Submitted to: Journal of Agricultural Engineering Research
Publication Type: Peer Reviewed Journal
Publication Acceptance Date: 4/8/1998
Publication Date: N/A
Citation: N/A Interpretive Summary: Reliable knowledge of the moisture content of grain is very important, because wet grain will spoil in storage or during transit. The grain selling price depends upon the moisture content, because if grain must be dried before storage, the cost of drying must be taken into account. Also, for processing, grain moisture content must be adjusted to certain levels, and the accuracy of the adjustments is reflected in the final quality of products. Standard methods for moisture content determination require many hours of drying in an oven, and they are much too slow for application in trade or in grain processing. Therefore electronic instruments have been developed that sense moisture in grain through the electrical properties of the grain. This method requires the correlation between grain properties and moisture content to be corrected for grain temperature and for variation in the bulk density, or packing, of the grain. Our studies on microwave measurements of moisture in grain have shown that both effects can be corrected electronically by using certain mathematical expressions to determine the moisture content independent of density. Various expressions have been claimed to provide density-independent determination. In the work reported, an objective comparison of the existing expressions is performed and their effectiveness is checked on the same set of experimental data for wheat obtained in this laboratory. Conclusions drawn from the comparison can be used by scientists and equipment manufacturers.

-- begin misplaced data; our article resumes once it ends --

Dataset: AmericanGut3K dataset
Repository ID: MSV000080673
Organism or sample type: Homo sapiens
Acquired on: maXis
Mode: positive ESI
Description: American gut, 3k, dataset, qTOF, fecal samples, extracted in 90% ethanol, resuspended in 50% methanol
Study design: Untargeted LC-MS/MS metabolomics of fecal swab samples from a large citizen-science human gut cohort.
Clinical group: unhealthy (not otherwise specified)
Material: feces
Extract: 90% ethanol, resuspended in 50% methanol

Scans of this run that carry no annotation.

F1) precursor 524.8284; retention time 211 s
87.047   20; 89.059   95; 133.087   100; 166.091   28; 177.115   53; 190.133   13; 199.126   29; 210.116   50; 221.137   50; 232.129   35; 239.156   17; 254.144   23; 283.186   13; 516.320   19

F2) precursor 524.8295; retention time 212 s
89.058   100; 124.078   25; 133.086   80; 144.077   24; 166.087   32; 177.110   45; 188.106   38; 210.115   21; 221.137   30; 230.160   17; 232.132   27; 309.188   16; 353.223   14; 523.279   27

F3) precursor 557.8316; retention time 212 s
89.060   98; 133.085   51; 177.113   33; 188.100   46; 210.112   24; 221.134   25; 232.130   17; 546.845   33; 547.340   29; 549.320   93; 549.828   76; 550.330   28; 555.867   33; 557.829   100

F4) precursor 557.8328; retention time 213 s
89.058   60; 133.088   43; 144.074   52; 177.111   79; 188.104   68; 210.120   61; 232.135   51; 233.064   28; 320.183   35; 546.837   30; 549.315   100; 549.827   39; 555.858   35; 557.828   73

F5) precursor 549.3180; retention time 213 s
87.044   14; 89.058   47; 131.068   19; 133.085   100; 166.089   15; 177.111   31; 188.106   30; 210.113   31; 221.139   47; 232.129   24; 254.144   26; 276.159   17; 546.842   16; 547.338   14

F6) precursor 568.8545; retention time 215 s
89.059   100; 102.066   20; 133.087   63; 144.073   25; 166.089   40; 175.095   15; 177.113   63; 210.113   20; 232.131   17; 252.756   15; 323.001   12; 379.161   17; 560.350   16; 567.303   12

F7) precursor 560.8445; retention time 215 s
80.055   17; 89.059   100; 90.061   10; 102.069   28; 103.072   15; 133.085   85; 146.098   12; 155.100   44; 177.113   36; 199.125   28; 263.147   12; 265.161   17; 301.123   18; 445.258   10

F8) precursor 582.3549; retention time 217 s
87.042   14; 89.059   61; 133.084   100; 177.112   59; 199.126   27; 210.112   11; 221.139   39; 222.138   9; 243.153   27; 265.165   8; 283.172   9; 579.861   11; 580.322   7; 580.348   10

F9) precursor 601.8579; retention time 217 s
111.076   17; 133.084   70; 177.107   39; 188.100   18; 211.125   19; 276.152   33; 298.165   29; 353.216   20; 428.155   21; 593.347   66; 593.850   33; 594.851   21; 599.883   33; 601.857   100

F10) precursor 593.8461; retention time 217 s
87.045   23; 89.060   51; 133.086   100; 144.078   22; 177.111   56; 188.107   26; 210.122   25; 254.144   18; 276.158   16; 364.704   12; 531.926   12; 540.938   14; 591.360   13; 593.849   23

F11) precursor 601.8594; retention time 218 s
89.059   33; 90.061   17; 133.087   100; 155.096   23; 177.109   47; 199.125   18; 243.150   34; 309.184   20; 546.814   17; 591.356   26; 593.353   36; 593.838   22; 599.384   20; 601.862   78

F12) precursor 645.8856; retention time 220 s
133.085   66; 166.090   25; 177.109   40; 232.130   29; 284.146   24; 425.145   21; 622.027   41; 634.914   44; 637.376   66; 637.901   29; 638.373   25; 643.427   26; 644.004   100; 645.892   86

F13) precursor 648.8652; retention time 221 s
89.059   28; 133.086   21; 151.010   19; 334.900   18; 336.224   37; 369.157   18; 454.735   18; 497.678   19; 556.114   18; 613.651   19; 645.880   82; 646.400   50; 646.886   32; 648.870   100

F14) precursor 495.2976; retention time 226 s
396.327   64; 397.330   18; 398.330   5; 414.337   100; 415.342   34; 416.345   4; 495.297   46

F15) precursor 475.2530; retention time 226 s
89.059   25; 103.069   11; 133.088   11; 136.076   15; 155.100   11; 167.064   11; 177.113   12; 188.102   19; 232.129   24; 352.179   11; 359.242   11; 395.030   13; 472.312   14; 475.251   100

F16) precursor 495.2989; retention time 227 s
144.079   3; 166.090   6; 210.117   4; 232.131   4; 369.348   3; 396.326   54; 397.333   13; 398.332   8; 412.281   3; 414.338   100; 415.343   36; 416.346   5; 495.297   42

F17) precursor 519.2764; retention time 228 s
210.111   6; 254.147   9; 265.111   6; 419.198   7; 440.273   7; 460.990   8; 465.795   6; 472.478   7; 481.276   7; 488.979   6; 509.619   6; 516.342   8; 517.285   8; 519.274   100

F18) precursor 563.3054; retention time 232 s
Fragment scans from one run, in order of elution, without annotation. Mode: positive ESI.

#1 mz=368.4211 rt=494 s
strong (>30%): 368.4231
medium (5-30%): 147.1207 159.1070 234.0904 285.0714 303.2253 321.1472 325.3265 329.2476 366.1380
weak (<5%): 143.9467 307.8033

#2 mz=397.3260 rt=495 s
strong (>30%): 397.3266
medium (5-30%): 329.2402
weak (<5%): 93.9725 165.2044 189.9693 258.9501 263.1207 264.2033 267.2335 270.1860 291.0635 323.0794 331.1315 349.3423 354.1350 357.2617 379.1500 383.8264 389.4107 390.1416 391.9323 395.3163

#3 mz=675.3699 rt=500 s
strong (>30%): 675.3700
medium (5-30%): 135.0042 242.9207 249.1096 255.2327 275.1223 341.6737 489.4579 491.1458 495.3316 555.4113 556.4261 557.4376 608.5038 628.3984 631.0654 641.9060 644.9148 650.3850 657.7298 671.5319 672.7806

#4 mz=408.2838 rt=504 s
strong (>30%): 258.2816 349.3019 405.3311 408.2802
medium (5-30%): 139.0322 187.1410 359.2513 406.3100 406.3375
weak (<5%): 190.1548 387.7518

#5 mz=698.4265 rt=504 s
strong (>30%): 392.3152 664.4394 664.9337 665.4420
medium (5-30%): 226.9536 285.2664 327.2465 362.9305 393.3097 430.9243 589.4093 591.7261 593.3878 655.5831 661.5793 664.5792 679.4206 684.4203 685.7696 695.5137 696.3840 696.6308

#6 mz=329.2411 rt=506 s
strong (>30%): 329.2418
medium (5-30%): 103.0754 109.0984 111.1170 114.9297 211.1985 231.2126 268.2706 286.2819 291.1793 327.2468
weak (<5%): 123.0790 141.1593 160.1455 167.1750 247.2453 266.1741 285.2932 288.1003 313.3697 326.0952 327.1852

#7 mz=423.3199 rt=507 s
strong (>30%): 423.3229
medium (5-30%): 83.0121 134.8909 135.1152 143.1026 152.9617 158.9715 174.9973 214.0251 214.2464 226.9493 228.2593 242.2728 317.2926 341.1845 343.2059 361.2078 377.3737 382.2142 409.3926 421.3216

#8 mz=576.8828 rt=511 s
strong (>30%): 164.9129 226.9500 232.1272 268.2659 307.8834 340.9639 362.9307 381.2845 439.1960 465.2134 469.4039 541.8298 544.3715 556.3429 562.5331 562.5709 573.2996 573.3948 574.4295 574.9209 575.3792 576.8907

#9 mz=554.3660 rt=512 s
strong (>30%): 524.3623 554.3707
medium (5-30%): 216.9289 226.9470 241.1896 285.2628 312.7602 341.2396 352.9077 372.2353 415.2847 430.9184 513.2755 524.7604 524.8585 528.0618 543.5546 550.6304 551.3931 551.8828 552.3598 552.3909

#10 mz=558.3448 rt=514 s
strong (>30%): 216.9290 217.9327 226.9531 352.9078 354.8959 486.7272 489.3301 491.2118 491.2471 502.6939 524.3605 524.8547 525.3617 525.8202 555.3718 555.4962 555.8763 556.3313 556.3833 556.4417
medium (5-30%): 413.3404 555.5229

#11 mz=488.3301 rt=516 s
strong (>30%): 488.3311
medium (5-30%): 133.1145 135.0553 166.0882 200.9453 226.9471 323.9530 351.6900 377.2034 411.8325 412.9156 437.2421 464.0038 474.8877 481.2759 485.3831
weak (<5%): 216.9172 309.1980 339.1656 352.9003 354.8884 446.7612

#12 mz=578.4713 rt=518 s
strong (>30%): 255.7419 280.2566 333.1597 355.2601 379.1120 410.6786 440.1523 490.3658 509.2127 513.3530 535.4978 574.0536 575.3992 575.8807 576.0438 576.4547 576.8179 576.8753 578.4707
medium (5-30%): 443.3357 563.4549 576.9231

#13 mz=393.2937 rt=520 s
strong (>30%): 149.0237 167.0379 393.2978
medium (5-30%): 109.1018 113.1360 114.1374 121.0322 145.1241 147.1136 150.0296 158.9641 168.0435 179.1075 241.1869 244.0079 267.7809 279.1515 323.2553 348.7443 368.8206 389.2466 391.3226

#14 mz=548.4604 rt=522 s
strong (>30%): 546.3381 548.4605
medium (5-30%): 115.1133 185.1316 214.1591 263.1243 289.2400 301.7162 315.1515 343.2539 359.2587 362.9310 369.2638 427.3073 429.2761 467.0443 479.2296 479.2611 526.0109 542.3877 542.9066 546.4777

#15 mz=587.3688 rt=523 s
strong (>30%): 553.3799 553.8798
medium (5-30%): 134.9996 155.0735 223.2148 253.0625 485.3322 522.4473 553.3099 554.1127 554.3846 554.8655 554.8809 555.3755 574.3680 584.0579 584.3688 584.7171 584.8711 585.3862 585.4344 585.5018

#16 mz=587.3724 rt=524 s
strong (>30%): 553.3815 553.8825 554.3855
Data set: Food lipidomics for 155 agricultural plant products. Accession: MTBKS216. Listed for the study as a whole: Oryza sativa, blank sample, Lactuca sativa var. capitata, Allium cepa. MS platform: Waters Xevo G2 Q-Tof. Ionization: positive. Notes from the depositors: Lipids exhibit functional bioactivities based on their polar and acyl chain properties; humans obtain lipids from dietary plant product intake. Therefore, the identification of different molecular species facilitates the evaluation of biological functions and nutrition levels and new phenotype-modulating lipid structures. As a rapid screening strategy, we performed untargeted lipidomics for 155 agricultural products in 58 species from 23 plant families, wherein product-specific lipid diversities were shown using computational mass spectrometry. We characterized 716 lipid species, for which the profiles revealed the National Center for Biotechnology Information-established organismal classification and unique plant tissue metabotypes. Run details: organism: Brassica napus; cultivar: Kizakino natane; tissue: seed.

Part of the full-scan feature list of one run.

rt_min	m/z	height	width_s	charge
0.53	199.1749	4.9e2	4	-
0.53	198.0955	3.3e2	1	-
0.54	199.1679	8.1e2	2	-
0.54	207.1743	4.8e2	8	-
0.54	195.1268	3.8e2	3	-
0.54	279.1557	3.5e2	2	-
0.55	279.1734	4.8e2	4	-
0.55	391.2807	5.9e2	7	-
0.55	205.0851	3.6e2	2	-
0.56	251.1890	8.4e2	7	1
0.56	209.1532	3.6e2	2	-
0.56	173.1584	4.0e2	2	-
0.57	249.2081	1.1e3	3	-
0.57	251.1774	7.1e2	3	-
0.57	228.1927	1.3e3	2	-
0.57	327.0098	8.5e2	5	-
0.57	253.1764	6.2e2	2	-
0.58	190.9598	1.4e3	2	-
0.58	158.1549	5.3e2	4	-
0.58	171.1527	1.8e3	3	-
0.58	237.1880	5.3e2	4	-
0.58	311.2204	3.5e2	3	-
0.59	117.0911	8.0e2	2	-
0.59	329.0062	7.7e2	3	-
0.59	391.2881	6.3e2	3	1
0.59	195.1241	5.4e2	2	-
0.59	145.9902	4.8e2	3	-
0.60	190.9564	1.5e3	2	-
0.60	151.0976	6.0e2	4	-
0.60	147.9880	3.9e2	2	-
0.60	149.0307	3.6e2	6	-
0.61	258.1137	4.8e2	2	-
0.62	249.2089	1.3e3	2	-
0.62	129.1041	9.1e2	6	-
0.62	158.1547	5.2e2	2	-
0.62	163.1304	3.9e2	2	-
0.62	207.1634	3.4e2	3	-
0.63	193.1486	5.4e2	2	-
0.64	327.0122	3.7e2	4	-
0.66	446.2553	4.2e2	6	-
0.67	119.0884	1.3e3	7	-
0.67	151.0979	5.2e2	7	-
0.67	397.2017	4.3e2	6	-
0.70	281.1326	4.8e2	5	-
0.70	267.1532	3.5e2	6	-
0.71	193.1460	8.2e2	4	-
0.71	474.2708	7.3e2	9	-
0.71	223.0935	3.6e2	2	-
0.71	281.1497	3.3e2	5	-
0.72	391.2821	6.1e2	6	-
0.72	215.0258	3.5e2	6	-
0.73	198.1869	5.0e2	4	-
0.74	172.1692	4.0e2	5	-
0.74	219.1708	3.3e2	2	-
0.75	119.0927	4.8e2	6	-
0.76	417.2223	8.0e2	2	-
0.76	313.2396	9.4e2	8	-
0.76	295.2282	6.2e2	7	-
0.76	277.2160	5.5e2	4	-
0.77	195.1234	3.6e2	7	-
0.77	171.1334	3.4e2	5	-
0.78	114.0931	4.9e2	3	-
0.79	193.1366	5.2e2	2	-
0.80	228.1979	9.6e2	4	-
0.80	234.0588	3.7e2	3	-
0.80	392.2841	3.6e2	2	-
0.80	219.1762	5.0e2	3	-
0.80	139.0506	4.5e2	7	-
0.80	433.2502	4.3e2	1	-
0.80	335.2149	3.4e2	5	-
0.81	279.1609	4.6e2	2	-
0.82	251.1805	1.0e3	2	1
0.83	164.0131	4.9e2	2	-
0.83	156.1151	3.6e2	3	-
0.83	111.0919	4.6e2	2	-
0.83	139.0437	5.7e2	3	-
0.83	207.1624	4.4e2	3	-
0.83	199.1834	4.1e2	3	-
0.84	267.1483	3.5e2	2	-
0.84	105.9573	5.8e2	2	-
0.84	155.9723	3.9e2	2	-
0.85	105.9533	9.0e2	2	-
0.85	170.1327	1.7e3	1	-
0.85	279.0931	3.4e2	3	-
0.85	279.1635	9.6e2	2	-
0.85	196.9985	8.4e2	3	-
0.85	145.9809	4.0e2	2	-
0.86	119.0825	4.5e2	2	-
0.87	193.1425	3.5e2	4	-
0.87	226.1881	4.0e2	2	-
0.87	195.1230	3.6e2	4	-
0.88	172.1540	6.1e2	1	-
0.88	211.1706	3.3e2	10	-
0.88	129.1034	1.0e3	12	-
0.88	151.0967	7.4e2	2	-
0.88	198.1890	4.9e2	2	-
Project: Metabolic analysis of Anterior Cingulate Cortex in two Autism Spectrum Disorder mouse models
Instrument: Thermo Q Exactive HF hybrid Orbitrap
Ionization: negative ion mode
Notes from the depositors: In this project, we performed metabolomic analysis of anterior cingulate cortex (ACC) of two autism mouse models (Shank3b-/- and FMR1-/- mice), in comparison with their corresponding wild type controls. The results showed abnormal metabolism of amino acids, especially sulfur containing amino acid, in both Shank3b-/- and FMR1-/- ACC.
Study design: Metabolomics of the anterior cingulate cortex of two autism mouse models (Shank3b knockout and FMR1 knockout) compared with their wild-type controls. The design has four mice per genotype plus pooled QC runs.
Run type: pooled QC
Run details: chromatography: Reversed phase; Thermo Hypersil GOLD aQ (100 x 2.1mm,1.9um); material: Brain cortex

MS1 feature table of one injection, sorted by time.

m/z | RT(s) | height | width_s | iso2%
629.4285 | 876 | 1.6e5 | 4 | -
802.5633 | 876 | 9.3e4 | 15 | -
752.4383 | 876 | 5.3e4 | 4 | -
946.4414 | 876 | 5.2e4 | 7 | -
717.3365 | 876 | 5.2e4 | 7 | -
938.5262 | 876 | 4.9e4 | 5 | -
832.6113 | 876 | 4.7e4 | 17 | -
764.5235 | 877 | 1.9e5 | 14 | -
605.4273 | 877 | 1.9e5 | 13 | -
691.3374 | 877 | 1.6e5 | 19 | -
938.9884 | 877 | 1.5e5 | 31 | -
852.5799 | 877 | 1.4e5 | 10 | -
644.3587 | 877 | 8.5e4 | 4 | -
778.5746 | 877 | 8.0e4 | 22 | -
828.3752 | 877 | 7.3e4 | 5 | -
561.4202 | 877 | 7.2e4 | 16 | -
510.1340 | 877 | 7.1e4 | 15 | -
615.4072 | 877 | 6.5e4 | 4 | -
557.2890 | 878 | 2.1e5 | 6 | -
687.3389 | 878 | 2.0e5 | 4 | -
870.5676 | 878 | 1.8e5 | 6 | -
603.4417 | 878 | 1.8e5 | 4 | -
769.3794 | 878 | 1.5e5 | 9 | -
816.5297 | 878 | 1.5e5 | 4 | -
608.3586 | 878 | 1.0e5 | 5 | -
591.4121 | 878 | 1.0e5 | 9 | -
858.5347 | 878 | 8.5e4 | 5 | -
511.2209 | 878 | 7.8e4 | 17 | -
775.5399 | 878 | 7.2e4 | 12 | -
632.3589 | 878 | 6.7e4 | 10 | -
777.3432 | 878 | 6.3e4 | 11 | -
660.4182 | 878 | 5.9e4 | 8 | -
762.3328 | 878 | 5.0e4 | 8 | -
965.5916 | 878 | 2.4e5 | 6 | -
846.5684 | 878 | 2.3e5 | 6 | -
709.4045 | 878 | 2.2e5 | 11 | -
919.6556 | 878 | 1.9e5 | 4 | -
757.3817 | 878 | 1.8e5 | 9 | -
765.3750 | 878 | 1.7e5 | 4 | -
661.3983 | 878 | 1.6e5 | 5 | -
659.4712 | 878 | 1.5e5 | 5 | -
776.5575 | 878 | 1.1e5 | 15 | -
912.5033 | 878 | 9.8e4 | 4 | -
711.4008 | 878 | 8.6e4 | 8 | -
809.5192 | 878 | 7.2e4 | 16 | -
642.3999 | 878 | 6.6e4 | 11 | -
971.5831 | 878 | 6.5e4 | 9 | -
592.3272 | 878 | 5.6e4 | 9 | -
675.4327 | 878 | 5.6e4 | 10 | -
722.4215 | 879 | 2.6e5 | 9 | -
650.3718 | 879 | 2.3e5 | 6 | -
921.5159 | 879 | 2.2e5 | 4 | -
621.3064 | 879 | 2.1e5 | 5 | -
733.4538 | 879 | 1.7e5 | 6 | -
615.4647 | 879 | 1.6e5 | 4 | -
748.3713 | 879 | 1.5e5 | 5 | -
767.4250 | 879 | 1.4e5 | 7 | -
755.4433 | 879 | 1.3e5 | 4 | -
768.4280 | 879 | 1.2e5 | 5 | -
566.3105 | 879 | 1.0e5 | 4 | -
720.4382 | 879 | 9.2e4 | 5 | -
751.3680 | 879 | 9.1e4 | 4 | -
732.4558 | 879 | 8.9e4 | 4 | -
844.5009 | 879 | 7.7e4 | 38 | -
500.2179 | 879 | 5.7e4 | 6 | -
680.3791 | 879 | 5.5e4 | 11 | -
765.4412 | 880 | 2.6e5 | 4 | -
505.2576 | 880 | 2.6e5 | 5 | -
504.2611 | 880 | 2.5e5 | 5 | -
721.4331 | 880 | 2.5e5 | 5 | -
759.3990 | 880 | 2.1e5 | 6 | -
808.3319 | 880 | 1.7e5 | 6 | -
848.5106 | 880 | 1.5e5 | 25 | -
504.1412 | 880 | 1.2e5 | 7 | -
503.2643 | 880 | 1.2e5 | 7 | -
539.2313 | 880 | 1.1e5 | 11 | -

Technical Abstract: The accuracy of moisture content determination in grain from measurements of its electromagnetic parameters is known to be dependent on the bulk density of the sample used for the measurement. Various means of limiting this effect were considered in the past. This paper presents a review of density-independent expressions developed for this purpose and compares their effectiveness in minimizing the density dependence of the predicted moisture content. Because of different numerical coefficients involved in various expressions, the same procedure and the same data set of over 180 measurements on hard red winter wheat, Triticum aestivum L., at frequencies of 11.3 and 16.8 GHz on samples in free space were used to provide a fair comparison. Several density-independent expressions were identified that provide prediction of wheat moisture content with a standard error of calibration of about 0.2 percent moisture, for moisture contents ranging from 10.6% to 18.2%. Although these results were obtained for static samples of grain, it is most likely that they can be extended to grain flowing through a tubular conduit, or moving on a conveyor, and measurements can be taken continuously.